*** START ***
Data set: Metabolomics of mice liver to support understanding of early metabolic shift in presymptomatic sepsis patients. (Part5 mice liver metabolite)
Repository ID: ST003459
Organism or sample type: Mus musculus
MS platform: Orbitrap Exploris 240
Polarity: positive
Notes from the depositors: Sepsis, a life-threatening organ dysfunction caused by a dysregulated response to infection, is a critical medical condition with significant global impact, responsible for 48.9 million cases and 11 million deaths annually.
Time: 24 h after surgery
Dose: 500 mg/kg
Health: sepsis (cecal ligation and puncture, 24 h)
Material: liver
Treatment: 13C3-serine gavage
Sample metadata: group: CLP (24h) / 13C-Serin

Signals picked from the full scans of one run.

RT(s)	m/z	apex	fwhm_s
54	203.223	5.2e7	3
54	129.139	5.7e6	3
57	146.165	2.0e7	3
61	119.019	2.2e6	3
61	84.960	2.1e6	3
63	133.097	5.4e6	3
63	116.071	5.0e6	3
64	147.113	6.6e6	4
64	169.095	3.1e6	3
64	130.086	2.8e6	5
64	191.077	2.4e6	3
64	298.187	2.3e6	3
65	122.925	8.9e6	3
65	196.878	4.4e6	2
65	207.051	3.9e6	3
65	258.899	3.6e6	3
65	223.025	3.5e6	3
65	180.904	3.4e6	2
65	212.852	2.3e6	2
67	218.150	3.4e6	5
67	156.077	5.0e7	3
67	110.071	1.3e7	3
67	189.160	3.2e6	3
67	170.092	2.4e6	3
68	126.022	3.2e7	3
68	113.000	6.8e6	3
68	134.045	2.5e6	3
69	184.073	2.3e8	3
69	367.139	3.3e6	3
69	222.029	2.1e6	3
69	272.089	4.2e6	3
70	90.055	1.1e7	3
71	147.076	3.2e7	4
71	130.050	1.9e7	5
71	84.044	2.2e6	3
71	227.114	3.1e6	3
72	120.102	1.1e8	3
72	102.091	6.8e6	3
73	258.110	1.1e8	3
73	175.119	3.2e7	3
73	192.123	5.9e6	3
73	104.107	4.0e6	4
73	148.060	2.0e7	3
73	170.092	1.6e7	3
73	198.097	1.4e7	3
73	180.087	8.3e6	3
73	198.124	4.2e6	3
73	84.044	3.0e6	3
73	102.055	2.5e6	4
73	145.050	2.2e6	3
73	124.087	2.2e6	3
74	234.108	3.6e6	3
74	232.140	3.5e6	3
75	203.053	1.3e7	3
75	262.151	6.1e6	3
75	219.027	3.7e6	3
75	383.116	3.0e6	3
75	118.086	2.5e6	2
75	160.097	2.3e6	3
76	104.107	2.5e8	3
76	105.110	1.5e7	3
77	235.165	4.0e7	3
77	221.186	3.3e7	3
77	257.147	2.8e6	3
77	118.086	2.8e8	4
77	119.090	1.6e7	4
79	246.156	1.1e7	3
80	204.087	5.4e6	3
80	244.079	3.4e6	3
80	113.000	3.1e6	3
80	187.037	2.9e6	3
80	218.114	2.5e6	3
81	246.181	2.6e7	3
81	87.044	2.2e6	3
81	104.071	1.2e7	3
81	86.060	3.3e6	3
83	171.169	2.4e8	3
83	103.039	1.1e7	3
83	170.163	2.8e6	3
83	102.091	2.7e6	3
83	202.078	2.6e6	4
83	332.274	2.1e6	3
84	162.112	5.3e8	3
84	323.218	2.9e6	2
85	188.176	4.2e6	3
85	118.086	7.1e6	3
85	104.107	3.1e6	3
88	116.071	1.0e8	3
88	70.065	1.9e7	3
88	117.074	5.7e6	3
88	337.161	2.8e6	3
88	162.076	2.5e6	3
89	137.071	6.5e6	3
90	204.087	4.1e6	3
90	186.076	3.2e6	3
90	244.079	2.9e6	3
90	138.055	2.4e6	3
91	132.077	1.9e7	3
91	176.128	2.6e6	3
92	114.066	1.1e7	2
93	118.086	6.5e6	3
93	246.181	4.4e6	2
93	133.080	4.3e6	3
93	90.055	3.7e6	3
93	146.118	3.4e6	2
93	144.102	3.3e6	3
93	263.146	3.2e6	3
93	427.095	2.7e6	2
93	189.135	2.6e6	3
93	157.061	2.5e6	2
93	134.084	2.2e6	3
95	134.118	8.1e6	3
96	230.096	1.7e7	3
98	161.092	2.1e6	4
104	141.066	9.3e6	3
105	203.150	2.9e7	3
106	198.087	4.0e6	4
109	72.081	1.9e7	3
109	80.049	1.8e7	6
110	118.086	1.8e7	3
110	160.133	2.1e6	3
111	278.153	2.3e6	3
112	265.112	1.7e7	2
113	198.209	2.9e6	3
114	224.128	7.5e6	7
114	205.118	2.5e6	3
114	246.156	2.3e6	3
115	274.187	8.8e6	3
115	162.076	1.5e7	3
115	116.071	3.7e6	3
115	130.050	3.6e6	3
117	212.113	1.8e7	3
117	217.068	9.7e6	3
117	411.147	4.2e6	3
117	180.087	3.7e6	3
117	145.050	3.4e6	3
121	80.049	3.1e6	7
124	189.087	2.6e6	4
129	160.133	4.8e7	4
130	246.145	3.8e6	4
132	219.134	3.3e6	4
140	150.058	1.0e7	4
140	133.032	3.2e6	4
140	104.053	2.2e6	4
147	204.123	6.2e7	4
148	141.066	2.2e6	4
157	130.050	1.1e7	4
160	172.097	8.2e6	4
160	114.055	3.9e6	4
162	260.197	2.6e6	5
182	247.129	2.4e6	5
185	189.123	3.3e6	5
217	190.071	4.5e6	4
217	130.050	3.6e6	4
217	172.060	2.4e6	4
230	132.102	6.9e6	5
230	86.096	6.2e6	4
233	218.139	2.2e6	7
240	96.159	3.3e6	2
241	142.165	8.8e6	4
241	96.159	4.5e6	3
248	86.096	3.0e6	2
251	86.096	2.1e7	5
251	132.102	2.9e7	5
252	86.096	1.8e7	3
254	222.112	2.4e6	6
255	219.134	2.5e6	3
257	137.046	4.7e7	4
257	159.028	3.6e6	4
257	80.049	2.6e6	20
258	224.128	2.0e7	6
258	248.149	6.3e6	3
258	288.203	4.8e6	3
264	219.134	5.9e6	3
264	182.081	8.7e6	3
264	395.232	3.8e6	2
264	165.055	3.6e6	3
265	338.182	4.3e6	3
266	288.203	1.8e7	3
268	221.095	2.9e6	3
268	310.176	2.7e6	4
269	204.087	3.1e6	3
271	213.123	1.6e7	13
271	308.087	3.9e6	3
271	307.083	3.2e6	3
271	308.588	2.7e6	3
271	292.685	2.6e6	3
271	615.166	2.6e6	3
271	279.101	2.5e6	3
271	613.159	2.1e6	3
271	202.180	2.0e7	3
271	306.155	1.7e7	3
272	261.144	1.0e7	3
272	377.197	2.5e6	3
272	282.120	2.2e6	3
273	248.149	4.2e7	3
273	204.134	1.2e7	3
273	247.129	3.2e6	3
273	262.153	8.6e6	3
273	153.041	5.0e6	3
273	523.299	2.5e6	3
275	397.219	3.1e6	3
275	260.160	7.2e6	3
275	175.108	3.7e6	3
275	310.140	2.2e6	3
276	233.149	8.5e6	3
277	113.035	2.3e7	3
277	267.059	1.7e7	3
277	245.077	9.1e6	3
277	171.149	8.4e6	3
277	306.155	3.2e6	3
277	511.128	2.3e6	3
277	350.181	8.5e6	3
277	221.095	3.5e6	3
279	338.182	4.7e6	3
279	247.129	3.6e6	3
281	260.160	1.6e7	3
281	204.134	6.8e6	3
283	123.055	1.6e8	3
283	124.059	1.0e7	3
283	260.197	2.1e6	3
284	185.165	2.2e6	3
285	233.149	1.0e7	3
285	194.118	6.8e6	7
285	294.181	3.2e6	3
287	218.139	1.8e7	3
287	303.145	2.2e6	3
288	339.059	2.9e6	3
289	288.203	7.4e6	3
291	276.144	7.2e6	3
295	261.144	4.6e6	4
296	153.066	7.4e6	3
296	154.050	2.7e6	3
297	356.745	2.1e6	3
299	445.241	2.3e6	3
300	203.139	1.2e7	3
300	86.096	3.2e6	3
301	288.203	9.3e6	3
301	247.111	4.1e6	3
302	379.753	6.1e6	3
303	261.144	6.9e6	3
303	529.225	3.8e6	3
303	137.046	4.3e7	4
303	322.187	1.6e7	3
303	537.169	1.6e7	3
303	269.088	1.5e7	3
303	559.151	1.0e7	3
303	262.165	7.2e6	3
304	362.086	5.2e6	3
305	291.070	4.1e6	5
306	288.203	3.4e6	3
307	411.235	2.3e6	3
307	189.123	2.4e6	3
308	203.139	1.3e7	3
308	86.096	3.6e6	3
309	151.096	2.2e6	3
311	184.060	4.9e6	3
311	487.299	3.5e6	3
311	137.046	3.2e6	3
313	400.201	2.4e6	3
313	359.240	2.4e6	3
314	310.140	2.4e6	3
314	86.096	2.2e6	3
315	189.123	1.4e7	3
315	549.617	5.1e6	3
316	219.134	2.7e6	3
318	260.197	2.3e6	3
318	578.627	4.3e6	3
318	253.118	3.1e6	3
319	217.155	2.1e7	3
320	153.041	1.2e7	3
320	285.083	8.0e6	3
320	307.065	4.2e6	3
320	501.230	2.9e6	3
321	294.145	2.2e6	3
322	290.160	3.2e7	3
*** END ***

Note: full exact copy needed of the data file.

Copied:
Data set: Metabolomics of mice liver to support understanding of early metabolic shift in presymptomatic sepsis patients. (Part5 mice liver metabolite)
Repository ID: ST003459
Organism or sample type: Mus musculus
MS platform: Orbitrap Exploris 240
Polarity: positive
Notes from the depositors: Sepsis, a life-threatening organ dysfunction caused by a dysregulated response to infection, is a critical medical condition with significant global impact, responsible for 48.9 million cases and 11 million deaths annually.
Time: 24 h after surgery
Dose: 500 mg/kg
Health: sepsis (cecal ligation and puncture, 24 h)
Material: liver
Treatment: 13C3-serine gavage
Sample metadata: group: CLP (24h) / 13C-Serin

Signals picked from the full scans of one run.

RT(s)	m/z	apex	fwhm_s
54	203.223	5.2e7	3
54	129.139	5.7e6	3
57	146.165	2.0e7	3
61	119.019	2.2e6	3
61	84.960	2.1e6	3
63	133.097	5.4e6	3
63	116.071	5.0e6	3
64	147.113	6.6e6	4
64	169.095	3.1e6	3
64	130.086	2.8e6	5
64	191.077	2.4e6	3
64	298.187	2.3e6	3
65	122.925	8.9e6	3
65	196.878	4.4e6	2
65	207.051	3.9e6	3
65	258.899	3.6e6	3
65	223.025	3.5e6	3
65	180.904	3.4e6	2
65	212.852	2.3e6	2
67	218.150	3.4e6	5
67	156.077	5.0e7	3
67	110.071	1.3e7	3
67	189.160	3.2e6	3
67	170.092	2.4e6	3
68	126.022	3.2e7	3
68	113.000	6.8e6	3
68	134.045	2.5e6	3
69	184.073	2.3e8	3
69	367.139	3.3e6	3
69	222.029	2.1e6	3
69	272.089	4.2e6	3
70	90.055	1.1e7	3
71	147.076	3.2e7	4
71	130.050	1.9e7	5
71	84.044	2.2e6	3
71	227.114	3.1e6	3
72	120.102	1.1e8	3
72	102.091	6.8e6	3
73	258.110	1.1e8	3
73	175.119	3.2e7	3
73	192.123	5.9e6	3
73	104.107	4.0e6	4
73	148.060	2.0e7	3
73	170.092	1.6e7	3
73	198.097	1.4e7	3
73	180.087	8.3e6	3
73	198.124	4.2e6	3
73	84.044	3.0e6	3
73	102.055	2.5e6	4
73	145.050	2.2e6	3
73	124.087	2.2e6	3
74	234.108	3.6e6	3
74	232.140	3.5e6	3
75	203.053	1.3e7	3
75	262.151	6.1e6	3
75	219.027	3.7e6	3
75	383.116	3.0e6	3
75	118.086	2.5e6	2
75	160.097	2.3e6	3
76	104.107	2.5e8	3
76	105.110	1.5e7	3
77	235.165	4.0e7	3
77	221.186	3.3e7	3
77	257.147	2.8e6	3
77	118.086	2.8e8	4
77	119.090	1.6e7	4
79	246.156	1.1e7	3
80	204.087	5.4e6	3
80	244.079	3.4e6	3
80	113.000	3.1e6	3
80	187.037	2.9e6	3
80	218.114	2.5e6	3
81	246.181	2.6e7	3
81	87.044	2.2e6	3
81	104.071	1.2e7	3
81	86.060	3.3e6	3
83	171.169	2.4e8	3
83	103.039	1.1e7	3
83	170.163	2.8e6	3
83	102.091	2.7e6	3
83	202.078	2.6e6	4
83	332.274	2.1e6	3
84	162.112	5.3e8	3
84	323.218	2.9e6	2
85	188.176	4.2e6	3
85	118.086	7.1e6	3
85	104.107	3.1e6	3
88	116.071	1.0e8	3
88	70.065	1.9e7	3
88	117.074	5.7e6	3
88	337.161	2.8e6	3
88	162.076	2.5e6	3
89	137.071	6.5e6	3
90	204.087	4.1e6	3
90	186.076	3.2e6	3
90	244.079	2.9e6	3
90	138.055	2.4e6	3
91	132.077	1.9e7	3
91	176.128	2.6e6	3
92	114.066	1.1e7	2
93	118.086	6.5e6	3
93	246.181	4.4e6	2
93	133.080	4.3e6	3
93	90.055	3.7e6	3
93	146.118	3.4e6	2
93	144.102	3.3e6	3
93	263.146	3.2e6	3
93	427.095	2.7e6	2
93	189.135	2.6e6	3
93	157.061	2.5e6	2
93	134.084	2.2e6	3
95	134.118	8.1e6	3
96	230.096	1.7e7	3
98	161.092	2.1e6	4
104	141.066	9.3e6	3
105	203.150	2.9e7	3
106	198.087	4.0e6	4
109	72.081	1.9e7	3
109	80.049	1.8e7	6
110	118.086	1.8e7	3
110	160.133	2.1e6	3
111	278.153	2.3e6	3
112	265.112	1.7e7	2
113	198.209	2.9e6	3
114	224.128	7.5e6	7
114	205.118	2.5e6	3
114	246.156	2.3e6	3
115	274.187	8.8e6	3
115	162.076	1.5e7	3
115	116.071	3.7e6	3
115	130.050	3.6e6	3
117	212.113	1.8e7	3
117	217.068	9.7e6	3
117	411.147	4.2e6	3
117	180.087	3.7e6	3
117	145.050	3.4e6	3
121	80.049	3.1e6	7
124	189.087	2.6e6	4
129	160.133	4.8e7	4
130	246.145	3.8e6	4
132	219.134	3.3e6	4
140	150.058	1.0e7	4
140	133.032	3.2e6	4
140	104.053	2.2e6	4
147	204.123	6.2e7	4
148	141.066	2.2e6	4
157	130.050	1.1e7	4
160	172.097	8.2e6	4
160	114.055	3.9e6	4
162	260.197	2.6e6	5
182	247.129	2.4e6	5
185	189.123	3.3e6	5
217	190.071	4.5e6	4
217	130.050	3.6e6	4
217	172.060	2.4e6	4
230	132.102	6.9e6	5
230	86.096	6.2e6	4
233	218.139	2.2e6	7
240	96.159	3.3e6	2
241	142.165	8.8e6	4
241	96.159	4.5e6	3
248	86.096	3.0e6	2
251	86.096	2.1e7	5
251	132.102	2.9e7	5
252	86.096	1.8e7	3
254	222.112	2.4e6	6
255	219.134	2.5e6	3
257	137.046	4.7e7	4
257	159.028	3.6e6	4
257	80.049	2.6e6	20
258	224.128	2.0e7	6
258	248.149	6.3e6	3
258	288.203	4.8e6	3
264	219.134	5.9e6	3
264	182.081	8.7e6	3
264	395.232	3.8e6	2
264	165.055	3.6e6	3
265	338.182	4.3e6	3
266	288.203	1.8e7	3
268	221.095	2.9e6	3
268	310.176	2.7e6	4
269	204.087	3.1e6	3
271	213.123	1.6e7	13
271	308.087	3.9e6	3
271	307.083	3.2e6	3
271	308.588	2.7e6	3
271	292.685	2.6e6	3
271	615.166	2.6e6	3
271	279.101	2.5e6	3
271	613.159	2.1e6	3
271	202.180	2.0e7	3
271	306.155	1.7e7	3
272	261.144	1.0e7	3
272	377.197	2.5e6	3
272	282.120	2.2e6	3
273	248.149	4.2e7	3
273	204.134	1.2e7	3
273	247.129	3.2e6	3
273	262.153	8.6e6	3
273	153.041	5.0e6	3
273	523.299	2.5e6	3
275	397.219	3.1e6	3
275	260.160	7.2e6	3
275	175.108	3.7e6	3
275	310.140	2.2e6	3
276	233.149	8.5e6	3
277	113.035	2.3e7	3
277	267.059	1.7e7	3
277	245.077	9.1e6	3
277	171.149	8.4e6	3
277	306.155	3.2e6	3
277	511.128	2.3e6	3
277	350.181	8.5e6	3
277	221.095	3.5e6	3
279	338.182	4.7e6	3
279	247.129	3.6e6	3
281	260.160	1.6e7	3
281	204.134	6.8e6	3
283	123.055	1.6e8	3
283	124.059	1.0e7	3
283	260.197	2.1e6	3
284	185.165	2.2e6	3
285	233.149	1.0e7	3
285	194.118	6.8e6	7
285	294.181	3.2e6	3
287	218.139	1.8e7	3
287	303.145	2.2e6	3
288	339.059	2.9e6	3
289	288.203	7.4e6	3
291	276.144	7.2e6	3
295	261.144	4.6e6	4
296	153.066	7.4e6	3
296	154.050	2.7e6	3
297	356.745	2.1e6	3
299	445.241	2.3e6	3
300	203.139	1.2e7	3
300	86.096	3.2e6	3
301	288.203	9.3e6	3
301	247.111	4.1e6	3
302	379.753	6.1e6	3
303	261.144	6.9e6	3
303	529.225	3.8e6	3
303	137.046	4.3e7	4
303	322.187	1.6e7	3
303	537.169	1.6e7	3
303	269.088	1.5e7	3
303	559.151	1.0e7	3
303	262.165	7.2e6	3
304	362.086	5.2e6	3
305	291.070	4.1e6	5
306	288.203	3.4e6	3
307	411.235	2.3e6	3
307	189.123	2.4e6	3
308	203.139	1.3e7	3
308	86.096	3.6e6	3
309	151.096	2.2e6	3
311	184.060	4.9e6	3
311	487.299	3.5e6	3
311	137.046	3.2e6	3
313	400.201	2.4e6	3
313	359.240	2.4e6	3
314	310.140	2.4e6	3
314	86.096	2.2e6	3
315	189.123	1.4e7	3
315	549.617	5.1e6	3
316	219.134	2.7e6	3
318	260.197	2.3e6	3
318	578.627	4.3e6	3
318	253.118	3.1e6	3
319	217.155	2.1e7	3
320	153.041	1.2e7	3
320	285.083	8.0e6	3
320	307.065	4.2e6	3
320	501.230	2.9e6	3
321	294.145	2.2e6	3
322	290.160	3.2e7	3